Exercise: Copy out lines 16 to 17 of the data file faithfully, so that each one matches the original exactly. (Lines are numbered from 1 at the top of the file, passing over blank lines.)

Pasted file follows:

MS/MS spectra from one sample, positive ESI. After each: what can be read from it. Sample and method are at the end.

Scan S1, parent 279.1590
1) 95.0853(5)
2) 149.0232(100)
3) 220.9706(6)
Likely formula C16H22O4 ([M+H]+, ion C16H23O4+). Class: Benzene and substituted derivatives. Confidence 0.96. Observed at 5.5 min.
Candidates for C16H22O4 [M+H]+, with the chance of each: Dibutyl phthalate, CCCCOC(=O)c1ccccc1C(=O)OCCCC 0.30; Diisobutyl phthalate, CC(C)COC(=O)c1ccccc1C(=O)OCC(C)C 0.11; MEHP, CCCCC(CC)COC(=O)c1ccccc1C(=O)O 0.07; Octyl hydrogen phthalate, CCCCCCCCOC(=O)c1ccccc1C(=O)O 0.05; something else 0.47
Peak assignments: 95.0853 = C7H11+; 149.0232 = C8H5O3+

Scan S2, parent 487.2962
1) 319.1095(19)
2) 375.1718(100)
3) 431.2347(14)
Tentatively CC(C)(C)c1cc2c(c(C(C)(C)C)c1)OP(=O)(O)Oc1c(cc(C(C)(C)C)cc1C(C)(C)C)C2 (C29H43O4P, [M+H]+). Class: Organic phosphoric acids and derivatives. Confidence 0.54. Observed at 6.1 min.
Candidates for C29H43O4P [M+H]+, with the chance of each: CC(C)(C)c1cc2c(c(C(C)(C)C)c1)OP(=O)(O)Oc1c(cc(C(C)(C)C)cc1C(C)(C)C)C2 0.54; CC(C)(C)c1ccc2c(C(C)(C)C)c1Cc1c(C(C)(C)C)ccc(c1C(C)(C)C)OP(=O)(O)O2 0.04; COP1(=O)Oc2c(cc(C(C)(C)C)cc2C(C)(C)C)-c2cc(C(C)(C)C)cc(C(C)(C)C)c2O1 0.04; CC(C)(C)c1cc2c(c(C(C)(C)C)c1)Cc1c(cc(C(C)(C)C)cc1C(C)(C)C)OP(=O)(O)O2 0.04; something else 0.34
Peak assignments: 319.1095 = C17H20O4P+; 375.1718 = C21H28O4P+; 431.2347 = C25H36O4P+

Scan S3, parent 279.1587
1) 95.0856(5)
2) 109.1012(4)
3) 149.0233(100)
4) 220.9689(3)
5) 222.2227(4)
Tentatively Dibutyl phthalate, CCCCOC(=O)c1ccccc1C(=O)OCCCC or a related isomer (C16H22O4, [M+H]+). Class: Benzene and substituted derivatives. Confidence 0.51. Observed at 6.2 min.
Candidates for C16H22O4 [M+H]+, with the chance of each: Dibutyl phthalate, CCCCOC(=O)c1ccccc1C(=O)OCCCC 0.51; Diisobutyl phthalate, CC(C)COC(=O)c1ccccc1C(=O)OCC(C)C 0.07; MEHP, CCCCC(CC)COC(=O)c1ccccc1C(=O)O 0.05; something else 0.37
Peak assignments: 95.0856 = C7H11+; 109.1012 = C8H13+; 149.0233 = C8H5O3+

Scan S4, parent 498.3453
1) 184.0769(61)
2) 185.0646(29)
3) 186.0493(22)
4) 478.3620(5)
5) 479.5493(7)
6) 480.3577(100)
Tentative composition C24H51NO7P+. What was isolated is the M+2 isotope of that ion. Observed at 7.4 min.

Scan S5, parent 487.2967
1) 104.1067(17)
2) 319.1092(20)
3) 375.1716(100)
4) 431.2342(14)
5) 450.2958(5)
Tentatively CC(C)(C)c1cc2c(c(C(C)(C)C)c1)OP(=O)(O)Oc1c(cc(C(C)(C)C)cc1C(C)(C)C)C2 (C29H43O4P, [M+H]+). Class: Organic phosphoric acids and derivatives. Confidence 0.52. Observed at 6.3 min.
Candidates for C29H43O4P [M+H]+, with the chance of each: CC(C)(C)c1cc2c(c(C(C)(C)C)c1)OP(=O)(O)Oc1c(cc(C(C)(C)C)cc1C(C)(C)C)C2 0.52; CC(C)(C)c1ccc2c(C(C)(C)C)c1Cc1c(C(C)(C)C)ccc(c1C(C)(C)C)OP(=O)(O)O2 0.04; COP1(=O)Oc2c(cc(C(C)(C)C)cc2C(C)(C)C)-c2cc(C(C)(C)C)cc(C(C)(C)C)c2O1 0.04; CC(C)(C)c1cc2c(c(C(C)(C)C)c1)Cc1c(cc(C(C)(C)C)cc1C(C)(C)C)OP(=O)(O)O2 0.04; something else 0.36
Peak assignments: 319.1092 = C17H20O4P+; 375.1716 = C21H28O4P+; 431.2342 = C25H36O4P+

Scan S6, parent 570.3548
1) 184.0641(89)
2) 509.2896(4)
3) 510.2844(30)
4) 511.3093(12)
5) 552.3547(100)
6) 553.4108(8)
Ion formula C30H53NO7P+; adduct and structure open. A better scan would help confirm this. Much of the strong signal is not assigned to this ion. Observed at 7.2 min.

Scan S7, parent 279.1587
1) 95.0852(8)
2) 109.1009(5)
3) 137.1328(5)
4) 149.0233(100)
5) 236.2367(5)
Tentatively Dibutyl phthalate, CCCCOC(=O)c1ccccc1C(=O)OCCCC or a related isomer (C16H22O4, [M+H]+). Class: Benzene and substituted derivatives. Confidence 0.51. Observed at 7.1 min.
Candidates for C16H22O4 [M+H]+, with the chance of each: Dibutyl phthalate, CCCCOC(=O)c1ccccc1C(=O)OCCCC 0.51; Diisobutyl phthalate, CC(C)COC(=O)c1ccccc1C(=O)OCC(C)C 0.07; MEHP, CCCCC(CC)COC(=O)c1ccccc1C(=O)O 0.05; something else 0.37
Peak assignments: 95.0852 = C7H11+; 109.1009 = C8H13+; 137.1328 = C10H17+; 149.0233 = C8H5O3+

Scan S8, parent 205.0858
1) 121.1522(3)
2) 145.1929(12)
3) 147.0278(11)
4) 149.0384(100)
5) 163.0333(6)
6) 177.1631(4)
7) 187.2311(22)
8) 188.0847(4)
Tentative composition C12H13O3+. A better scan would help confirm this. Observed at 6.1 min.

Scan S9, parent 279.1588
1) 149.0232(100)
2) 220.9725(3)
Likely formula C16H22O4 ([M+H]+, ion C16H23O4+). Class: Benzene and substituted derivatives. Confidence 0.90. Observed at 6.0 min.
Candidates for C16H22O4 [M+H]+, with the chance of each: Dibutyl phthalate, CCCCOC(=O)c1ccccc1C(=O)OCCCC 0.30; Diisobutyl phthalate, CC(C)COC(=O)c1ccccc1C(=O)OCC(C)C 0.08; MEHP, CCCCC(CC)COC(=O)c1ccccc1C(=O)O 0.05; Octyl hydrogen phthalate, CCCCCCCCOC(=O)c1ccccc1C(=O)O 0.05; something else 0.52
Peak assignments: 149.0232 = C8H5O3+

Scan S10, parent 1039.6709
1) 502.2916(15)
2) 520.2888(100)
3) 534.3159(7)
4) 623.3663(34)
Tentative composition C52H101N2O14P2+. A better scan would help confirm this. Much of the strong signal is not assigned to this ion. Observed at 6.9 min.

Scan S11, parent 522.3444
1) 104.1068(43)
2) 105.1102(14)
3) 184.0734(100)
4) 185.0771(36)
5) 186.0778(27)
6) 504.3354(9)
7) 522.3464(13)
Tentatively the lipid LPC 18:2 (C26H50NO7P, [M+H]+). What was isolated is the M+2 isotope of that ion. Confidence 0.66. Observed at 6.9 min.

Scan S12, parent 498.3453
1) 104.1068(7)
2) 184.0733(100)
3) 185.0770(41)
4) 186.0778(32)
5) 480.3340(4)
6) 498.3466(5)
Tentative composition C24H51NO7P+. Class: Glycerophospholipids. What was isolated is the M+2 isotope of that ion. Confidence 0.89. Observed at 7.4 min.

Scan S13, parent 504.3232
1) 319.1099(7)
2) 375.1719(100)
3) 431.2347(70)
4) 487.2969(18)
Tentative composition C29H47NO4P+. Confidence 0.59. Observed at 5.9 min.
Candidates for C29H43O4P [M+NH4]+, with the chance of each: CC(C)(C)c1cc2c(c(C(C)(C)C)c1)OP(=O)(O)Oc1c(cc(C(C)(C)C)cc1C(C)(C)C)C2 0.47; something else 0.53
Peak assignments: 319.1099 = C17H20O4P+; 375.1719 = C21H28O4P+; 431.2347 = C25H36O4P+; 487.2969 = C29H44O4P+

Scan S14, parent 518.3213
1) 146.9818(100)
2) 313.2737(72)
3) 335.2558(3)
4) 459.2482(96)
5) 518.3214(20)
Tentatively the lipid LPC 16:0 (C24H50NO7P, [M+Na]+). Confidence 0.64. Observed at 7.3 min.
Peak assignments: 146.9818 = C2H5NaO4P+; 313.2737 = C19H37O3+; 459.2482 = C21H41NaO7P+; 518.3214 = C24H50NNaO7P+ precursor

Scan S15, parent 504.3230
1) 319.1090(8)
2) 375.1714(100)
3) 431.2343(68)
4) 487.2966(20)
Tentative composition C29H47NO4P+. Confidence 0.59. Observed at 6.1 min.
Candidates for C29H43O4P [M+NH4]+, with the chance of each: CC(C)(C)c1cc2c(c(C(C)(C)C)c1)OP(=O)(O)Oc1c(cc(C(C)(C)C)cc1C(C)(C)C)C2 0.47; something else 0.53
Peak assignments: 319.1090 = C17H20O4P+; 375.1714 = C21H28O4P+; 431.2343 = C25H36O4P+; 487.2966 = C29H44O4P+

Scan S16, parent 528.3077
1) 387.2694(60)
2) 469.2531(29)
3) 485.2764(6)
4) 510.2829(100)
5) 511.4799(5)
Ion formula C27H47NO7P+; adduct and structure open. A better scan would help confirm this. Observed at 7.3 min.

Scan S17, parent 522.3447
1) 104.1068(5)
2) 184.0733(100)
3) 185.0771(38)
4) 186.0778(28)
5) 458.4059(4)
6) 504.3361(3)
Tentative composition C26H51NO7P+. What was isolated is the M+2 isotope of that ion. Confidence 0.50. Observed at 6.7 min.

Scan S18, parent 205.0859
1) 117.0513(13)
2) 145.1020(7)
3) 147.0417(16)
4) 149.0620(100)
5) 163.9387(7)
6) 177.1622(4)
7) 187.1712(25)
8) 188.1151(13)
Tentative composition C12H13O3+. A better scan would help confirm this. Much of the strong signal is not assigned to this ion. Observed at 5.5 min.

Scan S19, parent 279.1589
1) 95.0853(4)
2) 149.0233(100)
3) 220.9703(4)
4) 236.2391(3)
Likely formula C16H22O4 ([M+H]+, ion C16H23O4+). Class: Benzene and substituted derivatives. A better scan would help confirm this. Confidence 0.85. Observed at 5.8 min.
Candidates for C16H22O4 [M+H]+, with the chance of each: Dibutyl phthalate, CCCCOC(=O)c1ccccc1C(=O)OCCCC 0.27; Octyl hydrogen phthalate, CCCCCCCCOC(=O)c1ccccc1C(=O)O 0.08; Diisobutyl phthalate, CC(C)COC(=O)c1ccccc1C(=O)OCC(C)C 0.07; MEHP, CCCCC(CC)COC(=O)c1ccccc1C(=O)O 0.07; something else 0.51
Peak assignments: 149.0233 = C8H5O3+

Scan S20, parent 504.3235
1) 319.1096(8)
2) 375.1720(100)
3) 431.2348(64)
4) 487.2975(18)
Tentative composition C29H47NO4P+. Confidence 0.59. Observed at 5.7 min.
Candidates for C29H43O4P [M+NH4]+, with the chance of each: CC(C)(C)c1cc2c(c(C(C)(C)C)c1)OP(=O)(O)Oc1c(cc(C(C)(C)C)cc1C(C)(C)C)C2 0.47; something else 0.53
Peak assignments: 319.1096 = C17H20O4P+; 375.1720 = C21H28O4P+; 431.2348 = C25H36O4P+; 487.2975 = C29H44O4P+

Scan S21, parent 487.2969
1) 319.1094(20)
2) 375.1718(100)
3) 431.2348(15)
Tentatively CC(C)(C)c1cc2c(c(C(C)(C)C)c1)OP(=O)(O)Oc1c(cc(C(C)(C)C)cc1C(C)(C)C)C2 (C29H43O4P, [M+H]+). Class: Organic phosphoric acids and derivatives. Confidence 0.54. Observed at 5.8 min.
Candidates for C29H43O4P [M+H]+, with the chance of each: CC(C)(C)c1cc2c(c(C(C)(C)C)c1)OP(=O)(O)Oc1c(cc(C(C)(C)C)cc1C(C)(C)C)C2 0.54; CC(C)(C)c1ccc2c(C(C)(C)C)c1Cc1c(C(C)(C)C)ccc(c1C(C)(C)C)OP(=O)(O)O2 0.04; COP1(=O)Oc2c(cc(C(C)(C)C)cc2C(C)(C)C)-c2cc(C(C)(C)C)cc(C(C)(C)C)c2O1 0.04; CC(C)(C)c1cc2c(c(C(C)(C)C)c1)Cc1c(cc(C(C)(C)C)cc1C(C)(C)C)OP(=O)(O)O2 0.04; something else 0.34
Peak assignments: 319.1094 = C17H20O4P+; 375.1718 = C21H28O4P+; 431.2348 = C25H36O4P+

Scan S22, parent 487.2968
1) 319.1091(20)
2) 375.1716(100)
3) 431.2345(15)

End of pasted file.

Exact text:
Scan S3, parent 279.1587
1) 95.0856(5)